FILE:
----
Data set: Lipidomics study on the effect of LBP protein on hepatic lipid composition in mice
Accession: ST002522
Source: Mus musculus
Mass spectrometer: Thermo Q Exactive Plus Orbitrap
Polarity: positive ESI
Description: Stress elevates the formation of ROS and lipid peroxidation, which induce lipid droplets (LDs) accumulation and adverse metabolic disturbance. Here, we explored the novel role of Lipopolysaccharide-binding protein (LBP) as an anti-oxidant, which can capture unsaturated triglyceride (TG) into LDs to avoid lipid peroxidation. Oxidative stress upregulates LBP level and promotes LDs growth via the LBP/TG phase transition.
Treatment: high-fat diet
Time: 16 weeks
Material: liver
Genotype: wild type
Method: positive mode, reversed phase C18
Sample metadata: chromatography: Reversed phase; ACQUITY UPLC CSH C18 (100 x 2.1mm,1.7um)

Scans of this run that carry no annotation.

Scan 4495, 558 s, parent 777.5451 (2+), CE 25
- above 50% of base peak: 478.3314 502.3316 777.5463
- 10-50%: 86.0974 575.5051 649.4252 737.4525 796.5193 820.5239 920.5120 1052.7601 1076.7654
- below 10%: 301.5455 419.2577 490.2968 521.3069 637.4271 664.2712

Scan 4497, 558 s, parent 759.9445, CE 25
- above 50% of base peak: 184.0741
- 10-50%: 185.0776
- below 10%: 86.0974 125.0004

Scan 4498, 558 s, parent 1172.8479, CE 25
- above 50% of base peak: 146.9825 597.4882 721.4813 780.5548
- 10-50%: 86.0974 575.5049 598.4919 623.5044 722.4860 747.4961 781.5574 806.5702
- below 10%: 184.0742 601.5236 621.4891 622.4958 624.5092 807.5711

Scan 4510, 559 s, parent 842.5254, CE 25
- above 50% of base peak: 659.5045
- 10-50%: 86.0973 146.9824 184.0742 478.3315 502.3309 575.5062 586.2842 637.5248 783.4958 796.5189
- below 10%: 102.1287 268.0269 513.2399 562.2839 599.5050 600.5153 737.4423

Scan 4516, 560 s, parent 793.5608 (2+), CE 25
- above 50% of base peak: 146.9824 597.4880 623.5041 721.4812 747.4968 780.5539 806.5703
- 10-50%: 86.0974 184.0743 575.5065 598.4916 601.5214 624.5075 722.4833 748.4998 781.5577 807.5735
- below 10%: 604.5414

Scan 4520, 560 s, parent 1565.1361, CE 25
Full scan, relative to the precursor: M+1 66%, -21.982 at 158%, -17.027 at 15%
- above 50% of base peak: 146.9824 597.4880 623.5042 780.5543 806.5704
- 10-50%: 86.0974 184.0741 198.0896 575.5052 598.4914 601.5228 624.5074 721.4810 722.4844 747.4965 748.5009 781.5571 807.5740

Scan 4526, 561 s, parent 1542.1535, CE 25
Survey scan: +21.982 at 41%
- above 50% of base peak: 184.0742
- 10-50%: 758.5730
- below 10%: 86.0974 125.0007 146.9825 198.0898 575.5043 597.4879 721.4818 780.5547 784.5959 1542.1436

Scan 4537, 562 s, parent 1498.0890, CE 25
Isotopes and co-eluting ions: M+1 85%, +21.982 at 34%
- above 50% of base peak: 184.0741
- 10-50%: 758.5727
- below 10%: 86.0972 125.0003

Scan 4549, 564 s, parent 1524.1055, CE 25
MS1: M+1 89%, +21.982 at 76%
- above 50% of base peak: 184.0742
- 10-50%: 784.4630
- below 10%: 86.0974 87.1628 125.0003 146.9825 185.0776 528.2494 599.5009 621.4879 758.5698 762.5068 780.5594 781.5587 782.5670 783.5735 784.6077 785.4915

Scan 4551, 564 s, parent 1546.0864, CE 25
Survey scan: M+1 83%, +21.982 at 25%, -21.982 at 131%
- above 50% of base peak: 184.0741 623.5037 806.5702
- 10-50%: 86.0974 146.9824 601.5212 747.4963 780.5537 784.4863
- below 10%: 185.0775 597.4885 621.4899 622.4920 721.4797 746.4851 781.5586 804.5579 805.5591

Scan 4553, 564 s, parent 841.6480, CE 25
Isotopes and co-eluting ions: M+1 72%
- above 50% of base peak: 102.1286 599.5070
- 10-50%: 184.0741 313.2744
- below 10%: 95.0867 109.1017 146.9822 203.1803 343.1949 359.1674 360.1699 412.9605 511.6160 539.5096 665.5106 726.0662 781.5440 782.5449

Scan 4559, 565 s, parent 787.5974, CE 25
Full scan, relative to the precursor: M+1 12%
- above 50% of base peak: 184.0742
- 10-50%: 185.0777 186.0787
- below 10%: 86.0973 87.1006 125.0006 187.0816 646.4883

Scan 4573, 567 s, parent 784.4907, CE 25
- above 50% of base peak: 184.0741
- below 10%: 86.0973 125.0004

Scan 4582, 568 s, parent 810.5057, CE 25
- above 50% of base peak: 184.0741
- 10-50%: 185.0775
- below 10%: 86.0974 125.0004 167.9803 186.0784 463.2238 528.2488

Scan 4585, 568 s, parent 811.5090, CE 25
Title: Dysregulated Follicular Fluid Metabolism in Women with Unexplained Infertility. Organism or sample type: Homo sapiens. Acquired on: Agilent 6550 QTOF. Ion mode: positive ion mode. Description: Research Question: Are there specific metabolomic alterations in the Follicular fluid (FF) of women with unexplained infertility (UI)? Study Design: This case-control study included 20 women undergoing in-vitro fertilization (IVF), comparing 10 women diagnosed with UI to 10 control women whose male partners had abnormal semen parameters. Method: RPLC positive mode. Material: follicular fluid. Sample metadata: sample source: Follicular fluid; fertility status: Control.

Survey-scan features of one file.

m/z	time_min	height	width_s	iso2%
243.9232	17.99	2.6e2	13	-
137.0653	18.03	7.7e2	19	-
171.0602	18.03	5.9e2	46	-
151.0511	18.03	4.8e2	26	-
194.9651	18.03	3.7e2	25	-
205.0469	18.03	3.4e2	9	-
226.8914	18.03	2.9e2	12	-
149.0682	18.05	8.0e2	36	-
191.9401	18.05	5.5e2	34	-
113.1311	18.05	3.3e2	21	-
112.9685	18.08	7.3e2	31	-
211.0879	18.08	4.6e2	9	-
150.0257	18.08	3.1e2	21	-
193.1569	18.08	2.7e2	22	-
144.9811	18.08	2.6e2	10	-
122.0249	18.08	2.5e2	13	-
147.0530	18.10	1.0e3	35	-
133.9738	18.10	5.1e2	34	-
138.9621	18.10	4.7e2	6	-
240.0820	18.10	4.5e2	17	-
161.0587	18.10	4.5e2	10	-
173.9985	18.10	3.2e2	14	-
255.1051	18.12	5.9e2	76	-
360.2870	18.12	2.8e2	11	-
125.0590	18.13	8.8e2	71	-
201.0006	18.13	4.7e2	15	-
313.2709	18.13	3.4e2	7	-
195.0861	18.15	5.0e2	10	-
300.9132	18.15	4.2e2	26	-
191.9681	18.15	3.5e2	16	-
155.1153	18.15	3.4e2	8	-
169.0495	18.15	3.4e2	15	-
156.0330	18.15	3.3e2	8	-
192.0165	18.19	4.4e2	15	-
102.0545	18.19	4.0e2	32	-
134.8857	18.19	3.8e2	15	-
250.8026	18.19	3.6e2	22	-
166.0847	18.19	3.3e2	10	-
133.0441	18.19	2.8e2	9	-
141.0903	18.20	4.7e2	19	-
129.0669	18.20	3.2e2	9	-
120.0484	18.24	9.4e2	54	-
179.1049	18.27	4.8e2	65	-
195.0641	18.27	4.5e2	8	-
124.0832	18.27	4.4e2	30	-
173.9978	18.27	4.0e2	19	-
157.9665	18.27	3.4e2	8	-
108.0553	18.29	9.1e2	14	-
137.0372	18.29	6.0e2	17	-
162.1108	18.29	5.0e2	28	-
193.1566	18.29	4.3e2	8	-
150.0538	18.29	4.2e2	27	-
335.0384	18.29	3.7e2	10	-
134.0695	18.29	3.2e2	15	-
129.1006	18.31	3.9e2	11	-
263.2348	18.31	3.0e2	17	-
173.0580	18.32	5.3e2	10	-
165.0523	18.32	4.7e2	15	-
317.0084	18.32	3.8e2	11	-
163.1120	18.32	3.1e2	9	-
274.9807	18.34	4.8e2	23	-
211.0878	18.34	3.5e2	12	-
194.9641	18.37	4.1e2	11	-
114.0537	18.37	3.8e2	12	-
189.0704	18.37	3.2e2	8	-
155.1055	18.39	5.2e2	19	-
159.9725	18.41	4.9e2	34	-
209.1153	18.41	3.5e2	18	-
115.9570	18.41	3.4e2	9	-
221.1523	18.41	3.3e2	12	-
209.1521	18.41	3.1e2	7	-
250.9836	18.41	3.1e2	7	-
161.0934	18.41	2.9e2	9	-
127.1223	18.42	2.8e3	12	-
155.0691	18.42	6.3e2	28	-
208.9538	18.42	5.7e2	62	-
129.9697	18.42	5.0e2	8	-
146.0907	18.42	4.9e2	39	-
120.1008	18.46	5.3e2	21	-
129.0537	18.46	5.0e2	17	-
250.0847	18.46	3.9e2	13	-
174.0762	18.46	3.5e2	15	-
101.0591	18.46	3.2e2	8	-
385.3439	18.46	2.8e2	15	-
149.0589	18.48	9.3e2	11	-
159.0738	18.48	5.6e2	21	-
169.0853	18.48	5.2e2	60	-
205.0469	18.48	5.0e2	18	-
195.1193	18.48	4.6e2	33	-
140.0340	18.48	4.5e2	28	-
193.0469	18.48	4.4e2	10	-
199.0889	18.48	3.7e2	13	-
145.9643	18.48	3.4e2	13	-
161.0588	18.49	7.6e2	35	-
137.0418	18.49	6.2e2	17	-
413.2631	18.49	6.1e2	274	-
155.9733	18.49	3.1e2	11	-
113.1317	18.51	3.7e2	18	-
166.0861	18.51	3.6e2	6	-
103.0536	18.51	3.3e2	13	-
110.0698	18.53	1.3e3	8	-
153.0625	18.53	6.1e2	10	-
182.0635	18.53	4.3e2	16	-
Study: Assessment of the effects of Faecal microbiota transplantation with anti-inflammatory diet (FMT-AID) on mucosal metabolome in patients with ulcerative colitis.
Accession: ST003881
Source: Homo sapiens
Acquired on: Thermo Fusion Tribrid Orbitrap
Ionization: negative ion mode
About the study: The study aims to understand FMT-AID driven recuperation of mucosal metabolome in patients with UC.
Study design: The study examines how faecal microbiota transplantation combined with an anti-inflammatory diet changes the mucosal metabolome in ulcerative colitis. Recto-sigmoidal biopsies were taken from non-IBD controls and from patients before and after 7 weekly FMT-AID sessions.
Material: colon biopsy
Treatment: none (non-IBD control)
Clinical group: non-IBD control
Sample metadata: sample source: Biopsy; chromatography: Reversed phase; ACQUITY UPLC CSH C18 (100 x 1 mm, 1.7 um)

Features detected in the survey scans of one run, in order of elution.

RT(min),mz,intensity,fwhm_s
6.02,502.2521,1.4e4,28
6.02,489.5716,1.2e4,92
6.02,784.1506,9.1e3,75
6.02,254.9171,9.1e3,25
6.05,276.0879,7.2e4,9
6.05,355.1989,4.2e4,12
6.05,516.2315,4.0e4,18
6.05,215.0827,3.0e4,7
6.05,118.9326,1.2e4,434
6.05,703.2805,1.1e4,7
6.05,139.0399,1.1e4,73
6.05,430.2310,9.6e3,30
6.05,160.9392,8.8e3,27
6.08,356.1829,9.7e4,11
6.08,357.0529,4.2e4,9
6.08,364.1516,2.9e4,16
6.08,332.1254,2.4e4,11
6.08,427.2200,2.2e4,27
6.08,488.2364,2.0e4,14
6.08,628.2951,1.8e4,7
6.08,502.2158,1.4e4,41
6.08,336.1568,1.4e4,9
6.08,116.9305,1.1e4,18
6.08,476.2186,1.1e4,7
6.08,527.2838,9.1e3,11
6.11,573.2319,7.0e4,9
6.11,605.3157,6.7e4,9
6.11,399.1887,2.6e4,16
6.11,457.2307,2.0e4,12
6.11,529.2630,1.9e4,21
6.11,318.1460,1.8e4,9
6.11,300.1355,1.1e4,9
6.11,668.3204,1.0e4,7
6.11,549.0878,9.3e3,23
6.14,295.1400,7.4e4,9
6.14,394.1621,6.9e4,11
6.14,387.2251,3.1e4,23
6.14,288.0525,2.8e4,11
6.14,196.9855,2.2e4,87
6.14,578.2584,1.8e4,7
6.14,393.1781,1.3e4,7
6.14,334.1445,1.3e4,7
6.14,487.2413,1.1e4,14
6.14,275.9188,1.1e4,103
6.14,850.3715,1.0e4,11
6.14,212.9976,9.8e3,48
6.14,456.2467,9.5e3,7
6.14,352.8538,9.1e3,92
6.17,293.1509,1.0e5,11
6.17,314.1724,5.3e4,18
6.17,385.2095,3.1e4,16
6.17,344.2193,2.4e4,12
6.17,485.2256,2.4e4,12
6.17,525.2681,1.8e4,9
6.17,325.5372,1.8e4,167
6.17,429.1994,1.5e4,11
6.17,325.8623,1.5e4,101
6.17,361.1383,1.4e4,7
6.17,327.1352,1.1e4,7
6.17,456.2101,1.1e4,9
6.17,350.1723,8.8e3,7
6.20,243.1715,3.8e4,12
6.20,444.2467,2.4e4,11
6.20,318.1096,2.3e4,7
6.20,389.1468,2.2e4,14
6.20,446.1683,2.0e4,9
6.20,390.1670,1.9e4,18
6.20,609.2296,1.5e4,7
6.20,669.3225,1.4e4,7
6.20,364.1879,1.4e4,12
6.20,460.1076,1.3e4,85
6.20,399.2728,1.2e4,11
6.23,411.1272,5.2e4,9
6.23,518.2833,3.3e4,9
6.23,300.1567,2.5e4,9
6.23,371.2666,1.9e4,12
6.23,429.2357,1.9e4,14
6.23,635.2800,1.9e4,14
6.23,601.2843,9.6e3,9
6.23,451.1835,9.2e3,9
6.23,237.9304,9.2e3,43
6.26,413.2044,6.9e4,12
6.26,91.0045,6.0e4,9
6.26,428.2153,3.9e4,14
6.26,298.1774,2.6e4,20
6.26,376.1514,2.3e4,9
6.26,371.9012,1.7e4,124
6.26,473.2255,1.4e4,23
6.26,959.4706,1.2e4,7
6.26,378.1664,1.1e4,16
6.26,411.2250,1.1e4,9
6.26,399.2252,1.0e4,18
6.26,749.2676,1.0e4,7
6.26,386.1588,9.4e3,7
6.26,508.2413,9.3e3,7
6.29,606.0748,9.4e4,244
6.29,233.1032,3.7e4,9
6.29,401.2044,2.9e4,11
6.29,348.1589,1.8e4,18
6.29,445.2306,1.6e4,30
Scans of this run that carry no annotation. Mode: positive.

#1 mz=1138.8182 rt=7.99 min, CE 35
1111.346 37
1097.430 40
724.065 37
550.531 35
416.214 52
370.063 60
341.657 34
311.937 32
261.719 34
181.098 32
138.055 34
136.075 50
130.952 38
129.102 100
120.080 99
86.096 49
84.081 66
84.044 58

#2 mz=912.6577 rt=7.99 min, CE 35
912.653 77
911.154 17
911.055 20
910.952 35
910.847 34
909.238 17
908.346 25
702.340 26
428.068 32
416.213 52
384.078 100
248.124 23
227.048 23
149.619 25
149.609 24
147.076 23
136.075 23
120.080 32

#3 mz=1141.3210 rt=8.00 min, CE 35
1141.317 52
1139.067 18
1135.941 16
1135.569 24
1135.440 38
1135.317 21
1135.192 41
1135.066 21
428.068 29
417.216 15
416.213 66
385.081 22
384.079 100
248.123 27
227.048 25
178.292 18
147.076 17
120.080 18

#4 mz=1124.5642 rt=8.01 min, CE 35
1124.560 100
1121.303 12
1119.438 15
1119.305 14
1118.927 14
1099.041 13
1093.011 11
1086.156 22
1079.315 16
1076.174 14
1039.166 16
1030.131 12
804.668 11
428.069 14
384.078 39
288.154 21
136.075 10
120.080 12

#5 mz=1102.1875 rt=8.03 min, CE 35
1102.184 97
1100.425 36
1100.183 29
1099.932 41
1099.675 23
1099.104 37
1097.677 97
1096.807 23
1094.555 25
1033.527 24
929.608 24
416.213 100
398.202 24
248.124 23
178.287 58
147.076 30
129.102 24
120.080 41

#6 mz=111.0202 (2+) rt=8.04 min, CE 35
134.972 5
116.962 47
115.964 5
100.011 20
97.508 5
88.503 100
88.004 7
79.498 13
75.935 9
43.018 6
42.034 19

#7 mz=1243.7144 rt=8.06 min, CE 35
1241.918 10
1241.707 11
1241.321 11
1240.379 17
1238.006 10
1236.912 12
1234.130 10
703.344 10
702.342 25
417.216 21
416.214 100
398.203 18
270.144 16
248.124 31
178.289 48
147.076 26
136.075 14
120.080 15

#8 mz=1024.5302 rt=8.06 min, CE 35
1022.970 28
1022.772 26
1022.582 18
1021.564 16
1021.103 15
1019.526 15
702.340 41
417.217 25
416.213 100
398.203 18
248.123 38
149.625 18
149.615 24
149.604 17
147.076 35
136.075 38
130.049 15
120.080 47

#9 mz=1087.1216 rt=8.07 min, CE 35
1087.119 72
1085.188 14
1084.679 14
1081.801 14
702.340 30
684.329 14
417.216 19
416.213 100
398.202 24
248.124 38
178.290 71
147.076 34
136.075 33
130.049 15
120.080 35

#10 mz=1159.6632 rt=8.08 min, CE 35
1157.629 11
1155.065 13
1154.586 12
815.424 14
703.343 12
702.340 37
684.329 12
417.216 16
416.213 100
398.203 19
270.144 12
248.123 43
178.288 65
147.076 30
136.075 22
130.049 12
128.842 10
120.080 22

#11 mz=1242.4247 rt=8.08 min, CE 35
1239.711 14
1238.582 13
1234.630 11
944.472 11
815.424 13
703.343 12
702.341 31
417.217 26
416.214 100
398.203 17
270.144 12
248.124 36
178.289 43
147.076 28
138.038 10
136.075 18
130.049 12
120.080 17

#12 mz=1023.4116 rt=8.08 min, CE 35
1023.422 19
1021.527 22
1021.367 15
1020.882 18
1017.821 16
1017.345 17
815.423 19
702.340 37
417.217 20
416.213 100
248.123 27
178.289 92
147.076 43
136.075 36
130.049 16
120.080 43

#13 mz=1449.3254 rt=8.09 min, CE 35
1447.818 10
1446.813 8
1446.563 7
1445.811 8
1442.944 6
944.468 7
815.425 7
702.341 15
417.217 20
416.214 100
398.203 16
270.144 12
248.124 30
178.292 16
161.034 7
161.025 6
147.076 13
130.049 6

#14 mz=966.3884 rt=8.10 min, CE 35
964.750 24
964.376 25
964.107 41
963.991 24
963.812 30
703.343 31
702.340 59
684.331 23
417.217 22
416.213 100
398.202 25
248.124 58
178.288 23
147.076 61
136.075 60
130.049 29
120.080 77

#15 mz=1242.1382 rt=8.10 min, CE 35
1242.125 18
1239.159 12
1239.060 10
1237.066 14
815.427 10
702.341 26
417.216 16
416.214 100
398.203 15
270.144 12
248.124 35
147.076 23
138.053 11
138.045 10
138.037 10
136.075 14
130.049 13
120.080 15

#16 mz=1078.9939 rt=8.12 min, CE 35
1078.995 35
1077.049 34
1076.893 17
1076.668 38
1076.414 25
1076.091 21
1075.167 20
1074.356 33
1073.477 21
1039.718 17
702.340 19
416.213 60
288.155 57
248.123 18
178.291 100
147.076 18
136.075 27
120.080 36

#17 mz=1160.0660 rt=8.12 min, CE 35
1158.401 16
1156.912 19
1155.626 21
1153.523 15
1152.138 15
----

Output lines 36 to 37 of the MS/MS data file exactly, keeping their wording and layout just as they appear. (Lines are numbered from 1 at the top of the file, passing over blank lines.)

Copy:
- above 50% of base peak: 146.9824 597.4880 623.5042 780.5543 806.5704
- 10-50%: 86.0974 184.0741 198.0896 575.5052 598.4914 601.5228 624.5074 721.4810 722.4844 747.4965 748.5009 781.5571 807.5740